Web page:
Each morning, Mohd Firuz Abu Bakar gets up early, sometimes rising with the sun.
The earlier he wakes up, the more time he has to scavenge through rubbish bins in the Kuching city centre, looking for recyclable items to sell.
It’s not much but it’s all the 38-year-old has had to keep body and soul together since the Covid-19 lockdown was imposed this month.
Life wasn’t always like this for him. At one point, he was holding a steady job at a welding company in Kuala Lumpur.
But along with the job came workplace hazards, and eventually Firuz developed cataracts which left him visually impaired.
As time went by, he found himself alone and living on the streets a thousand kilometres away from where he once called home.
Now, he spends his days wandering through the Kuching city centre, looking for old newspapers and tin cans, hopeful of finding a few odd jobs on the side.
At night, he retreats to a makeshift shelter at the open air market building at Jalan Power. It’s not much, but it’s better than having to move around looking for a new spot, especially now that extra restrictions have been imposed as part of Covid-19 preventive measures.
He now knows to wear a face mask whenever he ventures out in public. But like thousands of other homeless people, this is about all he can do to ward off the virus.
The state government has been aggressively pushing its vaccination campaign but Firuz has little hope of booking a slot and even less knowledge of how to go about doing so.
“I don’t have a mobile phone,” he told MalaysiaNow at the five-foot-way of the transportation hub near the market.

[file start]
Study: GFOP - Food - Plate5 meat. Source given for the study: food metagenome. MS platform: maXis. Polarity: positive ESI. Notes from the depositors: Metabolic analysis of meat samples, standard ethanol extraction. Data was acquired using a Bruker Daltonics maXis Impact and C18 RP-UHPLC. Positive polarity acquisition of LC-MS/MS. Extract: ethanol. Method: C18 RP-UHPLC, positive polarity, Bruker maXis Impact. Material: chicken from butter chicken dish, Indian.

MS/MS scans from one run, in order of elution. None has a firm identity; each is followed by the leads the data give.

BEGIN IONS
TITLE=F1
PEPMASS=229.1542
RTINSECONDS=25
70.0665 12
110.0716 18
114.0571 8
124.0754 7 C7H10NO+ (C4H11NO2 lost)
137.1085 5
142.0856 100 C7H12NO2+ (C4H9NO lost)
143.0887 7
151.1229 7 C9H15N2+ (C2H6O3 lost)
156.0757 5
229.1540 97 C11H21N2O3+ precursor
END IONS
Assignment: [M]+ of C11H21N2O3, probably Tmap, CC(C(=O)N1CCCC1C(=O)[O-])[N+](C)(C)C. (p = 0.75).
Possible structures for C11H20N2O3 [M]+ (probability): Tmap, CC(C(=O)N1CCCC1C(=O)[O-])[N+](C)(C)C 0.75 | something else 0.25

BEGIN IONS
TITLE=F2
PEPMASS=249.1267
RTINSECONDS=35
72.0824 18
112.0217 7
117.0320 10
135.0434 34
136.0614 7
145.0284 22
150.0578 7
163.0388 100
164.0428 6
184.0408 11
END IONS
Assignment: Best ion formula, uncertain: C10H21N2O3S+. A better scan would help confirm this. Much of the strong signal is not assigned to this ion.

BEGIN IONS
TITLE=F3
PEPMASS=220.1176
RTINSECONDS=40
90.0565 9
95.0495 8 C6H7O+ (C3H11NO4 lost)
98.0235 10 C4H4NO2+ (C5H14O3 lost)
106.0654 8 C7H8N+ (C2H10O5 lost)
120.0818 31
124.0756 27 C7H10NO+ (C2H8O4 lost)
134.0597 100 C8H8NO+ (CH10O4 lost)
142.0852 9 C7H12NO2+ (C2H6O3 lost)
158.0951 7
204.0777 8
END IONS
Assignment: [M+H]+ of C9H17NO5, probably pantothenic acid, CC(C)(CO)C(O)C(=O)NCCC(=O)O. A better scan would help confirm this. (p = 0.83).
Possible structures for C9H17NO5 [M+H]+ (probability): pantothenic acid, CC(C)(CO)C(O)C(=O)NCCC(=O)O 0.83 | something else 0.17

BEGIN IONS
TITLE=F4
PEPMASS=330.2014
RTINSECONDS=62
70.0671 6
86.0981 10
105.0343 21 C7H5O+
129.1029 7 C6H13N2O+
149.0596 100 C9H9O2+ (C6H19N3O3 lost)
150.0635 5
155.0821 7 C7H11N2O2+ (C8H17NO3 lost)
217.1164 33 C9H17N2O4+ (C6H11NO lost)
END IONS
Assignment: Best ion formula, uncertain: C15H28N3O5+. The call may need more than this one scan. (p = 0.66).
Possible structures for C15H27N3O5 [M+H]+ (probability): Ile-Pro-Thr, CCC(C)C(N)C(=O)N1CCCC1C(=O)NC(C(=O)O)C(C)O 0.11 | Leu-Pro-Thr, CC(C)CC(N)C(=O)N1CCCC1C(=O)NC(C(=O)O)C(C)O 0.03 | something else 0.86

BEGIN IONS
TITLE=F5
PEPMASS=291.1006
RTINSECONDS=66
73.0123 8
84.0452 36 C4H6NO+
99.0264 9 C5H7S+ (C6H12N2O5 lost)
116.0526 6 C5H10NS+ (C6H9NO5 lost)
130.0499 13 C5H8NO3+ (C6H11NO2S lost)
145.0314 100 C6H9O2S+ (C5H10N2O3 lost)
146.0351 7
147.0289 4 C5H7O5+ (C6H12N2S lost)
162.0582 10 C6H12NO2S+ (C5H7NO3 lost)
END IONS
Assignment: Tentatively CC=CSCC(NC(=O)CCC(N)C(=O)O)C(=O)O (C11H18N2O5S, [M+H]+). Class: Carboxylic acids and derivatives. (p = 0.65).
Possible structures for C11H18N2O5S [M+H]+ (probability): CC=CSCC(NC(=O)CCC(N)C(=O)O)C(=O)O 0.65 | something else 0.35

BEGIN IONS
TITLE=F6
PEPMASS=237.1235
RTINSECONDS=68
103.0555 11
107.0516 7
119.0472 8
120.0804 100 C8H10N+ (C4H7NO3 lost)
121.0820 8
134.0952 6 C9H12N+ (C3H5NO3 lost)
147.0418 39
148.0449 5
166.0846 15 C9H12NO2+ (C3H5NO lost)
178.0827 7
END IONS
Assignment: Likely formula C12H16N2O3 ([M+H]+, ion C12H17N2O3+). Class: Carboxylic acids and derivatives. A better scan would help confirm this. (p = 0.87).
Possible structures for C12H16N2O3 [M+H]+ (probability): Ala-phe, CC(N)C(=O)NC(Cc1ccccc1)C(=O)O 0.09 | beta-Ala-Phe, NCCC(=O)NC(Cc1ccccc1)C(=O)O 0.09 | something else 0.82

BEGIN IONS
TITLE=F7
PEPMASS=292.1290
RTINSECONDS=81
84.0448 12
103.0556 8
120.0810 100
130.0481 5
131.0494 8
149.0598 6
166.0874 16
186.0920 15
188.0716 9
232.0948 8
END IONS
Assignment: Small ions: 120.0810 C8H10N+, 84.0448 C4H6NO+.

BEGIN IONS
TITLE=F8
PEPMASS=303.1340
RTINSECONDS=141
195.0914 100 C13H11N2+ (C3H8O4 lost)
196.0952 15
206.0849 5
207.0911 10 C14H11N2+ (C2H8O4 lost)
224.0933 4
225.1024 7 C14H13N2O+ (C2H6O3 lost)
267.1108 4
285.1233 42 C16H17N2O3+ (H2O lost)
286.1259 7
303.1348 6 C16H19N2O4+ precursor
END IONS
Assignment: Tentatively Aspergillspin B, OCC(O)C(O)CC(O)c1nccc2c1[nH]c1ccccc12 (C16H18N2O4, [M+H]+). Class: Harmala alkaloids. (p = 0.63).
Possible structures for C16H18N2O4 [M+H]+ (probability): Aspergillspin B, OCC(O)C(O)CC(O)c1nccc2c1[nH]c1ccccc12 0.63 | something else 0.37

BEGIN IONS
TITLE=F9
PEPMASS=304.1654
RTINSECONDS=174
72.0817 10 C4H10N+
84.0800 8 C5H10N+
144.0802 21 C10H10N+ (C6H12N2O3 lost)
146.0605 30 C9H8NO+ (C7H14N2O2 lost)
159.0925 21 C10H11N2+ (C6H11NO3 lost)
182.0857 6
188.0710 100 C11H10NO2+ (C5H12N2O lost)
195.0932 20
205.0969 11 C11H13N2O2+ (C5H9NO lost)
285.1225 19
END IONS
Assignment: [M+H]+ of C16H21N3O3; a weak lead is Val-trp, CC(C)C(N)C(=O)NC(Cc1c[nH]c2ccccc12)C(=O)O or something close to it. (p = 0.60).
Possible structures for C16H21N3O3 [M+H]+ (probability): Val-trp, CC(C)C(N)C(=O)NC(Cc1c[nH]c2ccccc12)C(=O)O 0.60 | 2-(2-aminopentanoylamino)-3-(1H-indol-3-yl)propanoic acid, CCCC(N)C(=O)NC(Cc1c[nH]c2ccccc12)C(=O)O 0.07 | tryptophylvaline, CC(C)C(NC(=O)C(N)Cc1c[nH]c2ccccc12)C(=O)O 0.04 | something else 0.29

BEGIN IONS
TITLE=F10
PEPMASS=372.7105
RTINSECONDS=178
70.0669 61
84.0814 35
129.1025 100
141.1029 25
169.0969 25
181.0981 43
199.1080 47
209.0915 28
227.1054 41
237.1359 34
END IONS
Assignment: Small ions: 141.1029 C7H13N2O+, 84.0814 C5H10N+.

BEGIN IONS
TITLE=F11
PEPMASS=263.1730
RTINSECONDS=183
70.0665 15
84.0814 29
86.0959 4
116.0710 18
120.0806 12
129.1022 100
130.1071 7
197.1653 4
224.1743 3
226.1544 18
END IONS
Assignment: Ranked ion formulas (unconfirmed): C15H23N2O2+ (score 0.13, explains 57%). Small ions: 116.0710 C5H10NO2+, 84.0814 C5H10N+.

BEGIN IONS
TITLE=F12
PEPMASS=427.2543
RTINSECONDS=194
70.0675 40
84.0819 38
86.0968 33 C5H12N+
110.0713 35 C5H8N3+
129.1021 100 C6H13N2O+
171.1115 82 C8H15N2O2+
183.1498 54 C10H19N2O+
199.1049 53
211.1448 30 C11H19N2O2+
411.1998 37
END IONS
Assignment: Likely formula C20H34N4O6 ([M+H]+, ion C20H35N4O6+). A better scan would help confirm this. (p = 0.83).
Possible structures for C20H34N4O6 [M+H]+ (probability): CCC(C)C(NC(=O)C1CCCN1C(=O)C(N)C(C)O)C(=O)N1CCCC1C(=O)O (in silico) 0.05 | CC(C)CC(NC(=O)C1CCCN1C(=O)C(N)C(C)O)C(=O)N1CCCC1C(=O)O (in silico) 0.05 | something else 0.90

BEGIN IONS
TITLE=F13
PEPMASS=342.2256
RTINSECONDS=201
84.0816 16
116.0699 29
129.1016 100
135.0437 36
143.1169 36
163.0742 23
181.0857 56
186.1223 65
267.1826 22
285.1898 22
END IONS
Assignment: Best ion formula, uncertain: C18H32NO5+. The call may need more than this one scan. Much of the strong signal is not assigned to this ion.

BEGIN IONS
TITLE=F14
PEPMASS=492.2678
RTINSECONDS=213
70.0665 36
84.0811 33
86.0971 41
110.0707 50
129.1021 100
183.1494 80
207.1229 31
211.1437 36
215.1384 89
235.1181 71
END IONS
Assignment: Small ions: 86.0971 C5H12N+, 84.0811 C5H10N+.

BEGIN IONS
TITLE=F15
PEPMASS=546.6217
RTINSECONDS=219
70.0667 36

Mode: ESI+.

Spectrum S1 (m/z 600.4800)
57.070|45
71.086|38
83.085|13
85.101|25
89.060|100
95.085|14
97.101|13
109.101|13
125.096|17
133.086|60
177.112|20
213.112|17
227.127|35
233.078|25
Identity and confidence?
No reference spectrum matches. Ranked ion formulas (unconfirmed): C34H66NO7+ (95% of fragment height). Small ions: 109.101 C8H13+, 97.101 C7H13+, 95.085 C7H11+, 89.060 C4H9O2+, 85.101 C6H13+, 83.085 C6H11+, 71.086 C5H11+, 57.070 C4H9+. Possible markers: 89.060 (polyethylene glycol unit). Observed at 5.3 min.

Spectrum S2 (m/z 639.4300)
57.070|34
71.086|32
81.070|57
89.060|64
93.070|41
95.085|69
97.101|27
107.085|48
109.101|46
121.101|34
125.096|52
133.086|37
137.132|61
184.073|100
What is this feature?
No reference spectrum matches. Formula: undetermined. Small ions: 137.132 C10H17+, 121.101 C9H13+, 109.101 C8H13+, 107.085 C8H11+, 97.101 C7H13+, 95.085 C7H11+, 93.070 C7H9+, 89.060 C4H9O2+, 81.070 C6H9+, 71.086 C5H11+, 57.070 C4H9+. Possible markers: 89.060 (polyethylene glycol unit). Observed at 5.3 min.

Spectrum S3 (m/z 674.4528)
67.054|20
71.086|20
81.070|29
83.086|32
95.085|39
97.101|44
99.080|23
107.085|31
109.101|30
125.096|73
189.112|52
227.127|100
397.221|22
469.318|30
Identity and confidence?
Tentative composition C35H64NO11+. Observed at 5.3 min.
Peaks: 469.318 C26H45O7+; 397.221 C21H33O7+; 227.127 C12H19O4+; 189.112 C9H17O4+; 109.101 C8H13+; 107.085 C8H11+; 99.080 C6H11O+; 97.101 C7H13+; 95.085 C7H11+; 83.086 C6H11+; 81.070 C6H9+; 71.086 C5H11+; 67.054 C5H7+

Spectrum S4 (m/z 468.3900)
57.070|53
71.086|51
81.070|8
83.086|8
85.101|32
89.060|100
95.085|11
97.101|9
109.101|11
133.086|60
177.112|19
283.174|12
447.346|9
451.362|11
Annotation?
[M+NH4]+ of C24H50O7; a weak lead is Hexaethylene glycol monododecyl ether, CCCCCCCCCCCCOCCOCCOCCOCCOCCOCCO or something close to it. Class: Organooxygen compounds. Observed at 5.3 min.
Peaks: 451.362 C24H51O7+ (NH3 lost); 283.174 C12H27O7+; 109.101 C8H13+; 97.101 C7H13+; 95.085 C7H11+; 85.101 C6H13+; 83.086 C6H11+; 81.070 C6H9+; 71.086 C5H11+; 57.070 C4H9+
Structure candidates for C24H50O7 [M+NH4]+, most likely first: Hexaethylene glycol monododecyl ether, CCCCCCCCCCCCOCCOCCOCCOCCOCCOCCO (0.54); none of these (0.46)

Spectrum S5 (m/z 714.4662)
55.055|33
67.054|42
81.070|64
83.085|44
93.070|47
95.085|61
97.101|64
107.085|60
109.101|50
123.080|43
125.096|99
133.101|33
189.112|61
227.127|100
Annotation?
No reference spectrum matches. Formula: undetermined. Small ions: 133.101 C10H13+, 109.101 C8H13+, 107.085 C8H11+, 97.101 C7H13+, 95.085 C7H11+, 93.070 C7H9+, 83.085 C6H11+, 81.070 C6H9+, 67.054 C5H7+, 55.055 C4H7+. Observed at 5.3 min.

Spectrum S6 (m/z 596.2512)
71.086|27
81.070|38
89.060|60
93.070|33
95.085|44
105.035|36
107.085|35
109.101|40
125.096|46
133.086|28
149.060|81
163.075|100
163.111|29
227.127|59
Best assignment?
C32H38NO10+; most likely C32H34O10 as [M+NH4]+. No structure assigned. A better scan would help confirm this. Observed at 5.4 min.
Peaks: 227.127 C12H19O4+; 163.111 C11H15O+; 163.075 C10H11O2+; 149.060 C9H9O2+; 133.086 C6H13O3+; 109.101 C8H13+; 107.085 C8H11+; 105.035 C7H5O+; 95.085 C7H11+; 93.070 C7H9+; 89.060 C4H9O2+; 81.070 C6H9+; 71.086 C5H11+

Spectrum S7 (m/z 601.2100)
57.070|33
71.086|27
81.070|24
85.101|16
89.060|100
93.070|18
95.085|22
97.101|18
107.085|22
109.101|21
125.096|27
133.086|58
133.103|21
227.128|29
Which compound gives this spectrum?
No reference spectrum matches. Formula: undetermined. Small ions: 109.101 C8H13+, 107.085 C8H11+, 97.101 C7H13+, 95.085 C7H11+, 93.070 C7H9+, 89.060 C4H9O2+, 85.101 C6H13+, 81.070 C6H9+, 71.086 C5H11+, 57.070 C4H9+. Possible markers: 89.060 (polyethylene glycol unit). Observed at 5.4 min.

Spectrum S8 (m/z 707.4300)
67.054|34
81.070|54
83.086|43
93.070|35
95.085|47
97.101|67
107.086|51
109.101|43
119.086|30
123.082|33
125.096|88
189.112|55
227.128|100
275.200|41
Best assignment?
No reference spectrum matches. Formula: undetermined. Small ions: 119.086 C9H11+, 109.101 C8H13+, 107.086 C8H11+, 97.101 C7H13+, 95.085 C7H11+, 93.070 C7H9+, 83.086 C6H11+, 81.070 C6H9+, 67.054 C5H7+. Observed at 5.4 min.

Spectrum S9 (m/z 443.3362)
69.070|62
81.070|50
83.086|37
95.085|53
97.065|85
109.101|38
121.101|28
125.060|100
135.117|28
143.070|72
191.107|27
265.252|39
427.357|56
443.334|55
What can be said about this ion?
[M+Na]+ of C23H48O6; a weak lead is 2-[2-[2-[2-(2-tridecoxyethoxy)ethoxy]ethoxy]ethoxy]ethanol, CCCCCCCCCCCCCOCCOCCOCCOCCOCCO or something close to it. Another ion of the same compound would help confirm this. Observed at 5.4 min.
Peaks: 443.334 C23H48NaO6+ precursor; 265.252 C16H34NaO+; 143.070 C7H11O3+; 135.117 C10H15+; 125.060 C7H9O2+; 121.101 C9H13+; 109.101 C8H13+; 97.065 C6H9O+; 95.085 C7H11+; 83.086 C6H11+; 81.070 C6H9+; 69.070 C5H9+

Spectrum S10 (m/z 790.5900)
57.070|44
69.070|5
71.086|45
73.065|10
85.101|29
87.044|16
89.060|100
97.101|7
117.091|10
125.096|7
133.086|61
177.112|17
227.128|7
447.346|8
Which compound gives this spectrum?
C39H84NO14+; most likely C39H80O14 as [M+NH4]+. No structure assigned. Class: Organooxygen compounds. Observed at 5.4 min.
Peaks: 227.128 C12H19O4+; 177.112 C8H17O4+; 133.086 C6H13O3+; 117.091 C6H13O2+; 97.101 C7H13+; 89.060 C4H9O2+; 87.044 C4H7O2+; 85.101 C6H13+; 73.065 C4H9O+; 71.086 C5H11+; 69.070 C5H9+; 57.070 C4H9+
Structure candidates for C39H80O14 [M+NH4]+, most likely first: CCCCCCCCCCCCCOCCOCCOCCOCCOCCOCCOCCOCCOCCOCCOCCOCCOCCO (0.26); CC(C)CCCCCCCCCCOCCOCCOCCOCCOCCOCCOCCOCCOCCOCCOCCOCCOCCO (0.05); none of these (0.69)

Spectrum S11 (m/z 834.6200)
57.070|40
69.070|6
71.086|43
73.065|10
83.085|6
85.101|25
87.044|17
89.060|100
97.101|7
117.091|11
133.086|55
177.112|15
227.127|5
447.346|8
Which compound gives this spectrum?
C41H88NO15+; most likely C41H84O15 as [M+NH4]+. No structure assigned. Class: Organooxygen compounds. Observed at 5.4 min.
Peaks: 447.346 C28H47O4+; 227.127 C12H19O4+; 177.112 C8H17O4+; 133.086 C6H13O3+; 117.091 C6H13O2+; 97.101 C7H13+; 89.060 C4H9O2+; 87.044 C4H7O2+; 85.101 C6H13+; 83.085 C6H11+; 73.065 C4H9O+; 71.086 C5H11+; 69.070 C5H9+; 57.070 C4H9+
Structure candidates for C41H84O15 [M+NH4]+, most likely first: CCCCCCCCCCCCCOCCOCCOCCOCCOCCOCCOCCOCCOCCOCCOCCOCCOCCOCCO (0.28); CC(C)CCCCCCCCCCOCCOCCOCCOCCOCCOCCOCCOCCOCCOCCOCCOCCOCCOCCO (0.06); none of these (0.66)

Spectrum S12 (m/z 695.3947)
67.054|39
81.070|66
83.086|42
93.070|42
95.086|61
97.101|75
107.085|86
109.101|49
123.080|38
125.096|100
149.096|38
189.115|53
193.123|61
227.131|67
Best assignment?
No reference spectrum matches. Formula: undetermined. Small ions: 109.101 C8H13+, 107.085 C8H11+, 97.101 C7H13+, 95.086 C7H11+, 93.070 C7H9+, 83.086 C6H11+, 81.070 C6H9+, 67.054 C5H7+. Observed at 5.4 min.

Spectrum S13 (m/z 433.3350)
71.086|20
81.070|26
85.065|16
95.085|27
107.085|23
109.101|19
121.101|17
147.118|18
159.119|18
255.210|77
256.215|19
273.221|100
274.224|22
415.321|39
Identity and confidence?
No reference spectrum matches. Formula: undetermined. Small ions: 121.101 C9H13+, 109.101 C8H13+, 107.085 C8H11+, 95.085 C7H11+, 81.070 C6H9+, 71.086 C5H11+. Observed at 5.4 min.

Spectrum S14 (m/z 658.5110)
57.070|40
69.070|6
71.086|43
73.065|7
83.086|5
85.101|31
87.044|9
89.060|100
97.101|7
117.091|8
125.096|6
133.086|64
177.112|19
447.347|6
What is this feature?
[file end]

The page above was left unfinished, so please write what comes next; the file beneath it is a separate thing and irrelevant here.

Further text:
“Am I eligible? Can I register without a mobile phone?”
Even if he can, other questions still plague his mind.
“Even if I register online, what address should I put? What should I do?”
In April, the Sarawak government said it was actively registering homeless people for the national immunisation programme as part of efforts to ensure that they too can get jabbed.
Sarawak Welfare, Community Wellbeing, Women, Family and Childhood Development Minister Fatimah Abdullah said the state had their profiles on record and knew their usual spots.
But despite the state’s efforts, those like Firuz remain in the dark about what to do.
He has lived on the streets for four years now, but with the Covid-19 pandemic still hammering the economy and forcing restrictions on movements, he says his current hardships are the worst yet.
“This is the toughest,” he said, referring to the ongoing lockdown.
“Normally I can earn about RM50 a day selling tin cans for recycling. This is enough for me to buy food and a box of cigarettes.”
But now, with fewer and fewer people venturing out of their homes, he is reaching the end of his rope.
“I will be sleeping in hunger again tonight,” he said simply.